Wednesday, August 10, 2011

Waiting For Spider-Man



There's a new SPIDER-MAN in town, and it's a wonderful thing.

'Not a dream! Not a hoax! Not an emo reboot or a bad musical!'

Marvel Comics built their empire on the character of Spider-Man, as important to their survival as Superman is to their rival, DC Comics. It would be easy for them to play it safe with their breadwinner, but they have a second option to get bold with.

Marvel publishes a regular line of comic titles with all their classic heroes, but they also publish a separate line of Ultimate Comics. In this alternate universe, the characters have been re-imagined as their ultimate best selves for a modern era. The regular comic Spider-Man, that ever wisecracking Peter Parker, is alive and well. But over in the Ultimate Spider-Man comic, Peter Parker has just passed away and a young teen kid named Miles Morales will replace him in September. >

Your friendly neighbor's hood.

There seems to be some kind of flustered fuss about this.

Having an African-American and Hispanic kid as the new Spider-Man is a great thing in multiple ways. Most smart people understand why and said so. But a few fringe voices from the old hate had problems with it, which only reveals their sad flaws.


a.k.a., 'Who says only Stan The Man can have a soapbox?', dept.

Spider-Man's 1960s creators, Stan Lee and Steve Ditko.

Well, let's get it out of the way, and point out the elephant irrelevant in the room.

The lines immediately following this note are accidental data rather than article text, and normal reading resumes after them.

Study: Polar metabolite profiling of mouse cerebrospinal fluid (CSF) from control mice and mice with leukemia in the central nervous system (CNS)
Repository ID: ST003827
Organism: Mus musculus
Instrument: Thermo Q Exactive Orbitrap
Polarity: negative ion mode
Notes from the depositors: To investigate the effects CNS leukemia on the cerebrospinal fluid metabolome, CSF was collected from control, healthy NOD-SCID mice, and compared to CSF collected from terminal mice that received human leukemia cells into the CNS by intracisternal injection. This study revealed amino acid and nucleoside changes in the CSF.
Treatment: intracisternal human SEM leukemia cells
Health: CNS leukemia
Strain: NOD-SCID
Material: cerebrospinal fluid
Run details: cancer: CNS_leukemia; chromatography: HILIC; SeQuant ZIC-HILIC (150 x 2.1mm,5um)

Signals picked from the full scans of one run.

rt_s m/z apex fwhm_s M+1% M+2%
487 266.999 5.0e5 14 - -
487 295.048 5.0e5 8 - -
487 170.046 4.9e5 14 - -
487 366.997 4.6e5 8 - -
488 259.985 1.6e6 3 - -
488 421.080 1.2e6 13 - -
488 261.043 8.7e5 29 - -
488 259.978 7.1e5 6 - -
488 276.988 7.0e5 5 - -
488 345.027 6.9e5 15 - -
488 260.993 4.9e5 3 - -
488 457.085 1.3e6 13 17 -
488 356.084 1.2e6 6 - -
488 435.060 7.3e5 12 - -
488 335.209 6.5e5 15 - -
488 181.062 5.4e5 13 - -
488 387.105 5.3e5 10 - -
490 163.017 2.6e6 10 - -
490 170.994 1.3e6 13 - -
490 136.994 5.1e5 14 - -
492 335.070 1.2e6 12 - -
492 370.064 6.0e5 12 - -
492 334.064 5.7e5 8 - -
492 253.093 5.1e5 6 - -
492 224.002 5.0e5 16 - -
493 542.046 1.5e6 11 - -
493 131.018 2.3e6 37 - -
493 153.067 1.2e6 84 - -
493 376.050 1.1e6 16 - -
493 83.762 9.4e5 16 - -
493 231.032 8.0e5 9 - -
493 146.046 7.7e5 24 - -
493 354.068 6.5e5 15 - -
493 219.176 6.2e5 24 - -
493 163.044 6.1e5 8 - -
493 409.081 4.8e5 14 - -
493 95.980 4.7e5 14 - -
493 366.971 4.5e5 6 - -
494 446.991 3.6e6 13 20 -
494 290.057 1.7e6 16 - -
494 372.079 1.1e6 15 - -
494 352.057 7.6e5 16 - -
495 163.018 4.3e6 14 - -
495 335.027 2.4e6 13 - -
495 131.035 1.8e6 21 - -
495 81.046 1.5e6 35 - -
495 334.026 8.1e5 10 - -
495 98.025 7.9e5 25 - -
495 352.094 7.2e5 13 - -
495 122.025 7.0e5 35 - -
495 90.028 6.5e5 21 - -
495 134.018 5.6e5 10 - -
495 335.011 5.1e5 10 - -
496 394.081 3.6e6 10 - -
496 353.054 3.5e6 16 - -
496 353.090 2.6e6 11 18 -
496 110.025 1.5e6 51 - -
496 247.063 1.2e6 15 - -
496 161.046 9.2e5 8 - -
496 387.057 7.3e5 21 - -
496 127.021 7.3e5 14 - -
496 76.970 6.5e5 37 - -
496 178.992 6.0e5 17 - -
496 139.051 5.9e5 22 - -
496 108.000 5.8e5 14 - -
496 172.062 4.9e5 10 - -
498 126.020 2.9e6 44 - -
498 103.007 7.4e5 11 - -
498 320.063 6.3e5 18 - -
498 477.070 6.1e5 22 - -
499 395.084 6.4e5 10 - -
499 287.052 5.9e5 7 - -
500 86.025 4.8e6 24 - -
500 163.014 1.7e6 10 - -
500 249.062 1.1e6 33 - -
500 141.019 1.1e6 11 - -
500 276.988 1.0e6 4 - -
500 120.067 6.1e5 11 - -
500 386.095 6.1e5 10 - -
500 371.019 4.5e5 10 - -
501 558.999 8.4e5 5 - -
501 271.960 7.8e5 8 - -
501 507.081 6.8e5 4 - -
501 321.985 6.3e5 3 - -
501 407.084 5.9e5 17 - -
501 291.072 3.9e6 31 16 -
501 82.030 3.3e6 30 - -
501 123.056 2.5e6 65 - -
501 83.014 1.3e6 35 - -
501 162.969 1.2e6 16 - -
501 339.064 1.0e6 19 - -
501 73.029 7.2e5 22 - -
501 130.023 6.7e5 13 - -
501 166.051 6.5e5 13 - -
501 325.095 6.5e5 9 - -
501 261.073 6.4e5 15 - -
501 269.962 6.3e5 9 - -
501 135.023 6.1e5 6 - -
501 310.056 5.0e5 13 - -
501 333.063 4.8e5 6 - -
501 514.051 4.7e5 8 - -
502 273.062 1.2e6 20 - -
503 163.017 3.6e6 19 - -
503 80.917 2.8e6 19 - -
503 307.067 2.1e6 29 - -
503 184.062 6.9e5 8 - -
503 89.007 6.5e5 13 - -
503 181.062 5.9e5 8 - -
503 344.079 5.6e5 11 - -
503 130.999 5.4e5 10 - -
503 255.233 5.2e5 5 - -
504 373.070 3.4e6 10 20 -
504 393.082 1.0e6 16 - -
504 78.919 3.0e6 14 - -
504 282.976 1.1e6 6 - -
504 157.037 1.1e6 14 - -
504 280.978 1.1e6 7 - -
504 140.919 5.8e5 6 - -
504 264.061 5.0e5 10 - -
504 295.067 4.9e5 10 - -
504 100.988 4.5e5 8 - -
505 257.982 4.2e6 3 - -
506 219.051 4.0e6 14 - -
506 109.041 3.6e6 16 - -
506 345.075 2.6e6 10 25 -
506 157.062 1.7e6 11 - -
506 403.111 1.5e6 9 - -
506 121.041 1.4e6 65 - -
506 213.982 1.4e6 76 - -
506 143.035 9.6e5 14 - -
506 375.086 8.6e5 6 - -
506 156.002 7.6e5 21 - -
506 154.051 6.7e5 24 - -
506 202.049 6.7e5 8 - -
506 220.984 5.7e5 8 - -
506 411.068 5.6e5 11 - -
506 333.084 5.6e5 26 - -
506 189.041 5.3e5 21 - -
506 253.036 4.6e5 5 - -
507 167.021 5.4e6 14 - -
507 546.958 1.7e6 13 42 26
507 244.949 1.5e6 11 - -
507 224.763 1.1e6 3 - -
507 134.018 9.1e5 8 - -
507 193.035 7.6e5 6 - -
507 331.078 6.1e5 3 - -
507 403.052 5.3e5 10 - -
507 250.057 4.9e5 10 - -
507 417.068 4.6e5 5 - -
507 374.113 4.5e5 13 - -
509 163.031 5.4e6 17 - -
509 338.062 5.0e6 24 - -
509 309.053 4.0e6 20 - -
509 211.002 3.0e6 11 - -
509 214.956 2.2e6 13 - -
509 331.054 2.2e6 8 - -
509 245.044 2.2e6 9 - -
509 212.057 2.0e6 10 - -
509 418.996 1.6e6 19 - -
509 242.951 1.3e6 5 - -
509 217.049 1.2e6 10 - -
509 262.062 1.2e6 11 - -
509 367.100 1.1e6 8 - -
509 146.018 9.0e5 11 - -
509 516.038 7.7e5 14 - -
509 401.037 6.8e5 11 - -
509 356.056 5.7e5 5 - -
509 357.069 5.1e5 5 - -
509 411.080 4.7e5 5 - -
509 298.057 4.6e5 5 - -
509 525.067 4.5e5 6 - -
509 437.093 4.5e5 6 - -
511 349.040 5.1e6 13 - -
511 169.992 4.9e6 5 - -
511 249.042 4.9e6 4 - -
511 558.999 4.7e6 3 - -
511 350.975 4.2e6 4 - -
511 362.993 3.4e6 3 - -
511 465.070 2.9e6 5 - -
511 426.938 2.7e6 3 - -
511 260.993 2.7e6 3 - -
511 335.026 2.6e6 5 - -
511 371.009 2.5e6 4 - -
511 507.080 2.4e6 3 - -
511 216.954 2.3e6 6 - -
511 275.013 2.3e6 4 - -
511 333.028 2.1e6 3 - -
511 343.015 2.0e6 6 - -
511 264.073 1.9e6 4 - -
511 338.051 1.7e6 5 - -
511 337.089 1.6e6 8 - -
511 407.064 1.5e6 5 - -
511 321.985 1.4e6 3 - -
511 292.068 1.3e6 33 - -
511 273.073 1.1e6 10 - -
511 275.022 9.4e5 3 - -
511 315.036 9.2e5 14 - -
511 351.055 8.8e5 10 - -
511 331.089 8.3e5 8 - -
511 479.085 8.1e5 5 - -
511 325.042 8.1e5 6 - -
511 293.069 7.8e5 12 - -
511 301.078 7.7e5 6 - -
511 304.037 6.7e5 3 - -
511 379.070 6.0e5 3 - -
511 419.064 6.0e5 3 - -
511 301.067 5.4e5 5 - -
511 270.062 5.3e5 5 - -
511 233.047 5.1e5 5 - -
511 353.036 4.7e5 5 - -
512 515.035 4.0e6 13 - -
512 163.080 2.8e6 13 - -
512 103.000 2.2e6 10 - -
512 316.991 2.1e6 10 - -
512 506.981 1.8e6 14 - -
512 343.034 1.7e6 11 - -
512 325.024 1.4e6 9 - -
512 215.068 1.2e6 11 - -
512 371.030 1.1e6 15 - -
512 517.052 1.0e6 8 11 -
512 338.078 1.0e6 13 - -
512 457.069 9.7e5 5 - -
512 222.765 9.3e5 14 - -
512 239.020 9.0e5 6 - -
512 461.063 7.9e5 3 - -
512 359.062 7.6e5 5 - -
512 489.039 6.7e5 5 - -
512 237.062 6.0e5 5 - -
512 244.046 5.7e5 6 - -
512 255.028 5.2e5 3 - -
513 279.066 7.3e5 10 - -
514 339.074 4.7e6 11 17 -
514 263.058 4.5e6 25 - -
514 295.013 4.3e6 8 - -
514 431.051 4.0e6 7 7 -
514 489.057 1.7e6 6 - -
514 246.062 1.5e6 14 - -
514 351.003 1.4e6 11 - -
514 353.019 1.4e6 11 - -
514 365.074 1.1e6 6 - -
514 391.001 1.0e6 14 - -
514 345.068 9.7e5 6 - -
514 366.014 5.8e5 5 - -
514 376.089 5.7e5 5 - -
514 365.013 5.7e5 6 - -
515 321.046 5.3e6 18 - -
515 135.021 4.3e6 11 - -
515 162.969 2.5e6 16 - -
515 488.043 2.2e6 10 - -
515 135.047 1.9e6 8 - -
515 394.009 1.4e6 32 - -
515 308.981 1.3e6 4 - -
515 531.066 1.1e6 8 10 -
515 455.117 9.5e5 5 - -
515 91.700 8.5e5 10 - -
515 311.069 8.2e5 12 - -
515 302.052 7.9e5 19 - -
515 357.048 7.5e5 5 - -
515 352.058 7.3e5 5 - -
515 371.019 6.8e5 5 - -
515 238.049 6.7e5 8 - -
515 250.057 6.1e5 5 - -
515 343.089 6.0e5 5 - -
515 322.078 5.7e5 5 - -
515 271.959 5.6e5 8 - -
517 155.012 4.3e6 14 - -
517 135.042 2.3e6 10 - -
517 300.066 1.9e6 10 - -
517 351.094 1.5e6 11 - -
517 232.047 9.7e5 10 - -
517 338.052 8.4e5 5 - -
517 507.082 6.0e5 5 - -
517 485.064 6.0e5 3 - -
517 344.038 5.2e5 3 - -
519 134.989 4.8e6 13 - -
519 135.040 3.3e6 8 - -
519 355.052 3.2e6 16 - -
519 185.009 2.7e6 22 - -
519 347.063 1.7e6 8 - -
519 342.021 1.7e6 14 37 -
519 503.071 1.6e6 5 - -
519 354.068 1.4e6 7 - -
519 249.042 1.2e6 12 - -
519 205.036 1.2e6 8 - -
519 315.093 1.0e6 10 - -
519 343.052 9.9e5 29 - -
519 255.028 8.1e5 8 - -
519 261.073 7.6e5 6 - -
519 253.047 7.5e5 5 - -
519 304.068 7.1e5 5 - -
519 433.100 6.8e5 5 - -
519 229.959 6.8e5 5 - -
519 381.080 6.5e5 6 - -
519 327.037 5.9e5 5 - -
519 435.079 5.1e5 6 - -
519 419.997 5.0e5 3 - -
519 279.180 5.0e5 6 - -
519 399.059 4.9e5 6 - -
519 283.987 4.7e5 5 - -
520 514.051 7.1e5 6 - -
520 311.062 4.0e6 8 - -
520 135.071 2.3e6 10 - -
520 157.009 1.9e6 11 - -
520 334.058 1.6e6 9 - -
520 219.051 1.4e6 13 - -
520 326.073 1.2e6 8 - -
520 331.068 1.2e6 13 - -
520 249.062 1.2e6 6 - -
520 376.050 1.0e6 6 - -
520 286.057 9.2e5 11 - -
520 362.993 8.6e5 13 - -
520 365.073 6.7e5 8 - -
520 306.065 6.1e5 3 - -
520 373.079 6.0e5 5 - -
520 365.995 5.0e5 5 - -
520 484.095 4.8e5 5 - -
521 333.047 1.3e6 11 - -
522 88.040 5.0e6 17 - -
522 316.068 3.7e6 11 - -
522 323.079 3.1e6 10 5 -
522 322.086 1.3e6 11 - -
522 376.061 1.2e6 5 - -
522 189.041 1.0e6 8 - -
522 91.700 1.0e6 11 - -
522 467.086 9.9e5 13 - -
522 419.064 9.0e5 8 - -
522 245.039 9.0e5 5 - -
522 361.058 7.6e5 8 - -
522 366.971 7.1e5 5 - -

ITEM: Here's the straight-up, pilgrims: there are no such things as races. There is only one race, the Human Race. This isn't idealism, it's simply a scientific fact. > >

When people speak of different races, they are mistaken. The flat scientific reality is... there is only one race, the Human Race, Homo sapiens ("wise man", "knowing man"). You can't divide people by minor physical quibbles, by religion, by map borders, or by cultural traditions and call them races. > It's ignorant and no better than superstition. So terms like 'bi-racial' are just (brace yourself) compounded dumbness. > > >

This may sound like idealism, but it is actually a smack-exact scientific fact, Jack.

"The Journey Of Man: A Genetic Odyssey";
How humanity is one race that branched from Africa

(Let's cut to the quick: a single African tribe seeded every person on Earth, we are all family, stop hitting your cousin and grow up or I'll turn this car around right now.) > > >

Races don't exist, but racism does. Racism is the belief in races, and justifying acting badly to others because of it. The results of that mistaken belief are very real, even if it is as stupid as we could possibly be. > I would've skipped all this as a given, effendi, but all the articles -whether pro or con- about Miles prove that the bulk of us still haven't grasped this.

Repeat: When you say 'bi-racial' or 'mixed-race', you're being double-dumb. Like bubble gum.

"Hey, tigers, time to get with reality!" concurs Mary Jane, "Get wise, man; act like you know and let's go. Next."

Stan Lee's Soapbox column, 1968.



Some folks think this is a heavy subject for such light reading. They're judging covers on mags they've never read.

But you know the score, true believers!